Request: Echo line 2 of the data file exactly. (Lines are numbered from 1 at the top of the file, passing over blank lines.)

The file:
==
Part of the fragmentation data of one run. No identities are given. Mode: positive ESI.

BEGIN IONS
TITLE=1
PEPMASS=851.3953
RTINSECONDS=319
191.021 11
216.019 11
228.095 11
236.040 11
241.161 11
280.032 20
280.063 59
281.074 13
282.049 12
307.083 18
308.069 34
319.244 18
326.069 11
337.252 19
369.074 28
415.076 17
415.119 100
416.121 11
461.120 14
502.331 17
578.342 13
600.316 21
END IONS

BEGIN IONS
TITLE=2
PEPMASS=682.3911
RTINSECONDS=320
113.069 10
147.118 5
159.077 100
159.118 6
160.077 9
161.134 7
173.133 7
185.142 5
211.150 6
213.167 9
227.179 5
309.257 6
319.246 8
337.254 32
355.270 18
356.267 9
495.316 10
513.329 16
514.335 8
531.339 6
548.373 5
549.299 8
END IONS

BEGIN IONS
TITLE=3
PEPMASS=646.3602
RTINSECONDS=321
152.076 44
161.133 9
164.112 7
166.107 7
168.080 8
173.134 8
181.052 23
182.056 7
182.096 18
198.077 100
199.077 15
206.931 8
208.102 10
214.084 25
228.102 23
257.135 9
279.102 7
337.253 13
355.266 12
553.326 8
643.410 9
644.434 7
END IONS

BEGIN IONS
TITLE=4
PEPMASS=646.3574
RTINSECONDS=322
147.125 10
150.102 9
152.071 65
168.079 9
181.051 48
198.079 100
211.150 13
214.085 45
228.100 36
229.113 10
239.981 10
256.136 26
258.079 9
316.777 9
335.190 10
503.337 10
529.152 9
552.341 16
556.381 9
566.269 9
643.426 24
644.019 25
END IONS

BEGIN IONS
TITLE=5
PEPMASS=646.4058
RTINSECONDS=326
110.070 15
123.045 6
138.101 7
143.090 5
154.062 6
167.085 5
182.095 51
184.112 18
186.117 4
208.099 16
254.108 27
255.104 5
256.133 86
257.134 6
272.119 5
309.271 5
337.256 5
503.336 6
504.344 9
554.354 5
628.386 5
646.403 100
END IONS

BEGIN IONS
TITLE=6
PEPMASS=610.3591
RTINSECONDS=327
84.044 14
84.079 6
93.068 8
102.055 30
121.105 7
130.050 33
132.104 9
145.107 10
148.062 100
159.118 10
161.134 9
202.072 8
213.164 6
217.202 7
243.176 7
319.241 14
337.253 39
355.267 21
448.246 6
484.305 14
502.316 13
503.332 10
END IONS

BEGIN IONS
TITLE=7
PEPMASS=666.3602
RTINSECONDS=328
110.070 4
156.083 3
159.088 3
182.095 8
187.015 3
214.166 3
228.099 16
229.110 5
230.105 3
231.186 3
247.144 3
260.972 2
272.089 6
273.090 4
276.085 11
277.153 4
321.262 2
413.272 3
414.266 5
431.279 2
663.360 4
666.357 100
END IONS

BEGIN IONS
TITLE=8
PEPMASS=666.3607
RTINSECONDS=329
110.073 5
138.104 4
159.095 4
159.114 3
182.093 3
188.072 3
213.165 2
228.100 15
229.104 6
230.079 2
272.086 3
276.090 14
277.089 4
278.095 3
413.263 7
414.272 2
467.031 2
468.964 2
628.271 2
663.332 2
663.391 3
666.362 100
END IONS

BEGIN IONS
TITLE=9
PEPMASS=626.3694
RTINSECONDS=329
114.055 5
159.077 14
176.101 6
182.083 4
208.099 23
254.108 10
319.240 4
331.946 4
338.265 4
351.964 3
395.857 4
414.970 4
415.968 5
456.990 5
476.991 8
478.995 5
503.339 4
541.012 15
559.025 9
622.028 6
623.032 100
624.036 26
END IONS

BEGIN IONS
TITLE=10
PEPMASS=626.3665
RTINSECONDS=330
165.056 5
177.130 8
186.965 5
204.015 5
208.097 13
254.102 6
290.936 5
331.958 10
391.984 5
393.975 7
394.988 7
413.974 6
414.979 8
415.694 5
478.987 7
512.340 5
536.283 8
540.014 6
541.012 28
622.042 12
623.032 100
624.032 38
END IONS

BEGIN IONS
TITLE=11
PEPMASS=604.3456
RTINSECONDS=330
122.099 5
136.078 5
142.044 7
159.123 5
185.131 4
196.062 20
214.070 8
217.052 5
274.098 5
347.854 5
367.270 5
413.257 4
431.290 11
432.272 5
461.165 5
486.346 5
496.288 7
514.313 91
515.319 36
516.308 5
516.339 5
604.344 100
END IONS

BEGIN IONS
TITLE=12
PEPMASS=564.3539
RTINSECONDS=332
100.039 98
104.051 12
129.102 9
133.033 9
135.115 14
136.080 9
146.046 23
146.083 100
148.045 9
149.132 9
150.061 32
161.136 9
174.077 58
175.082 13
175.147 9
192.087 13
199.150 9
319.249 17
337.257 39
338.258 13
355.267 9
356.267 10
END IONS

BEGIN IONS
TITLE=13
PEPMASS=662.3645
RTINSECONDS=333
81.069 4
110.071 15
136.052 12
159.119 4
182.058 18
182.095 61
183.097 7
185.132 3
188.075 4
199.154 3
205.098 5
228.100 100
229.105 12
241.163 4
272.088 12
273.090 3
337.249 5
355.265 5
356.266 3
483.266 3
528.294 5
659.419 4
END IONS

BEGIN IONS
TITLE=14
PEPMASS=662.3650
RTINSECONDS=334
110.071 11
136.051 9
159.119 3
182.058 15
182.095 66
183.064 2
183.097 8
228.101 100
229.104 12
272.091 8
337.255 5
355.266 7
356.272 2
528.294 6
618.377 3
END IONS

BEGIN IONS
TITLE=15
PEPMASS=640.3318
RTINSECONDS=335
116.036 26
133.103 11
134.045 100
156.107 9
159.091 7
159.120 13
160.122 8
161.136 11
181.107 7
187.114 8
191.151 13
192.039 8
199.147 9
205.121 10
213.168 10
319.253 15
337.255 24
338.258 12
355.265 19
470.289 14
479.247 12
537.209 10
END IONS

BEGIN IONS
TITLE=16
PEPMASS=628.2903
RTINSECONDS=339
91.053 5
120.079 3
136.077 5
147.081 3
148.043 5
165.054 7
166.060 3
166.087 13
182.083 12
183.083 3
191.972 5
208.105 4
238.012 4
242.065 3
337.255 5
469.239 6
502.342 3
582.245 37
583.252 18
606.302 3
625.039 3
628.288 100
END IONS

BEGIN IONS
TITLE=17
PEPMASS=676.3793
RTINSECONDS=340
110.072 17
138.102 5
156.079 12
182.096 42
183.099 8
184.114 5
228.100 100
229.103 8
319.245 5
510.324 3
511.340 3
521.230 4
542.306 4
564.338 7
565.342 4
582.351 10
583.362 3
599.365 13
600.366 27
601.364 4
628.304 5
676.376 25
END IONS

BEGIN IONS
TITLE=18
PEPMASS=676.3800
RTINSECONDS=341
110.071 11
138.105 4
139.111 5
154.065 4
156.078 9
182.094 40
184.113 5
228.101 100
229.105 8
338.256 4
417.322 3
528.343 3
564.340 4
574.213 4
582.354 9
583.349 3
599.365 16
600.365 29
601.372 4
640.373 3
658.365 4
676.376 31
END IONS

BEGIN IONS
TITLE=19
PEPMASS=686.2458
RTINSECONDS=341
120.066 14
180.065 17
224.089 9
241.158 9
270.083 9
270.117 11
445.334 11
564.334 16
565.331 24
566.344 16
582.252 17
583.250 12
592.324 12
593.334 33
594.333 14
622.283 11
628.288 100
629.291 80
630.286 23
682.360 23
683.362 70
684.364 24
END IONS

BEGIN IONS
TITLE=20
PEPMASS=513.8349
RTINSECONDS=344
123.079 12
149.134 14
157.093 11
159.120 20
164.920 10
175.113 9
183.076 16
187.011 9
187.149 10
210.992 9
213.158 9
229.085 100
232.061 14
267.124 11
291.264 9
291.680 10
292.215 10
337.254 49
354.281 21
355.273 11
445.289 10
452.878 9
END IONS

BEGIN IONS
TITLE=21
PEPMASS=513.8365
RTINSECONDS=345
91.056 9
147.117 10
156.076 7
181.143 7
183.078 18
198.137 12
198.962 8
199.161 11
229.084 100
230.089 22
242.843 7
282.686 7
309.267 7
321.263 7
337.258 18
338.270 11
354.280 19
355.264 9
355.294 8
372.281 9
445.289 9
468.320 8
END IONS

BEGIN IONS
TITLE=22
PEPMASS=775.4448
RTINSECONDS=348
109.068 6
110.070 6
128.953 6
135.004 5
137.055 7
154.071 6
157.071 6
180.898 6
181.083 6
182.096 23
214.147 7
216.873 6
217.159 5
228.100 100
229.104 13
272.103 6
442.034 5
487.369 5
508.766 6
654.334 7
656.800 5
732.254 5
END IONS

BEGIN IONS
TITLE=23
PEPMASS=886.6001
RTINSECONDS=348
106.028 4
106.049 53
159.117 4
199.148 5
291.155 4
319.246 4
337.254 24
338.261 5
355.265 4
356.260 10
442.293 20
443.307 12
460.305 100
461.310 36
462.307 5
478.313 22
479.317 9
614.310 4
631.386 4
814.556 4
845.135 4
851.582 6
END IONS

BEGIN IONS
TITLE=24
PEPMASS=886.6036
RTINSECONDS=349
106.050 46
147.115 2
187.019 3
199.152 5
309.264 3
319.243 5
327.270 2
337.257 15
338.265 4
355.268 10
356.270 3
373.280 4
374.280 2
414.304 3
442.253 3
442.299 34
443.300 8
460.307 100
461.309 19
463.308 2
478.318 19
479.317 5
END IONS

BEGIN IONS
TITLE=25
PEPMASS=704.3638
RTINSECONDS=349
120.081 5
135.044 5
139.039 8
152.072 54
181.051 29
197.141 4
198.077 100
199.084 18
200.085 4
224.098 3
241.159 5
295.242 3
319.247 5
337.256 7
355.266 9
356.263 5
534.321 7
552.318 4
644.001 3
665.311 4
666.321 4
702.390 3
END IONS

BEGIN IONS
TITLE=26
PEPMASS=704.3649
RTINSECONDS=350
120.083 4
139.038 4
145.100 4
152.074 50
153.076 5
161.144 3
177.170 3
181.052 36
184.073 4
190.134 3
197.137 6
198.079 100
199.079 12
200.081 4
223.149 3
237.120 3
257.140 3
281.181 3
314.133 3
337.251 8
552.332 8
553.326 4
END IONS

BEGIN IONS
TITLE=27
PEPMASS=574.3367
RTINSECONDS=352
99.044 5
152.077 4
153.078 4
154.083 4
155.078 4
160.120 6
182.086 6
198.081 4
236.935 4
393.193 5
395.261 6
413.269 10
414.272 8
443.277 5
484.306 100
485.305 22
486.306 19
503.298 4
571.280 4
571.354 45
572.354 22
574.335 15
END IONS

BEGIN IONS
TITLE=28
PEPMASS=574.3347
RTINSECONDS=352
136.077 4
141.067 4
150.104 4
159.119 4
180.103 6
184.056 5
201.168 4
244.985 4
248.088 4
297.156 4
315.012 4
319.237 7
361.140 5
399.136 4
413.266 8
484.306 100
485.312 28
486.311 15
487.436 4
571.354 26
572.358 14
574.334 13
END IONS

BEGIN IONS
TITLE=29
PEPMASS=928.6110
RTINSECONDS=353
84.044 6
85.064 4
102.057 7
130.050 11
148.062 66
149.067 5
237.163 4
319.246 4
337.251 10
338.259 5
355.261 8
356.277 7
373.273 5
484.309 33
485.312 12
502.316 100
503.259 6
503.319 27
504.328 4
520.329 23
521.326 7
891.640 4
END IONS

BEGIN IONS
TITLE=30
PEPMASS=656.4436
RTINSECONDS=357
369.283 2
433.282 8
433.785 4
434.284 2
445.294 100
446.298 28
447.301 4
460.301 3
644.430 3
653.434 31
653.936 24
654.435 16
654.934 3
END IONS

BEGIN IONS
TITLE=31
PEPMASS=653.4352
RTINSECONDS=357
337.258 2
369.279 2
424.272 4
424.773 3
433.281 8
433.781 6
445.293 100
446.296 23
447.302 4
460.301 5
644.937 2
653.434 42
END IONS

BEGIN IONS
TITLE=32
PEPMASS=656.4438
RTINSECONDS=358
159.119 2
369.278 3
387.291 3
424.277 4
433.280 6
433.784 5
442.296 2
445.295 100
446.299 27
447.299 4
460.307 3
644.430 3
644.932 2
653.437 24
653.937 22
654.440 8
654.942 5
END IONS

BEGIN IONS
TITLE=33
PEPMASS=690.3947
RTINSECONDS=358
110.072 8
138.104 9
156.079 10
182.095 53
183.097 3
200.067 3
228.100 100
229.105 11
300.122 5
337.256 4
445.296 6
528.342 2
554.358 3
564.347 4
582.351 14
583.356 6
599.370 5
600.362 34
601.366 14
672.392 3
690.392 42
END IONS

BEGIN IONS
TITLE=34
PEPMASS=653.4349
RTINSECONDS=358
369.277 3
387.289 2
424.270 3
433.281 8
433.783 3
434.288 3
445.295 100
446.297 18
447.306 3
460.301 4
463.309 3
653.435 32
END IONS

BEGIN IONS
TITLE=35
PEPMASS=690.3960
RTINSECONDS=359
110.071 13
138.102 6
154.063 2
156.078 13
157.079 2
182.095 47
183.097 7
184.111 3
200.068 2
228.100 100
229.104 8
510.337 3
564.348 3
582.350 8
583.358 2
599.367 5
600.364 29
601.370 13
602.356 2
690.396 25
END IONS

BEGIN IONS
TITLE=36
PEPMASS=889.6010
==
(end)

BEGIN IONS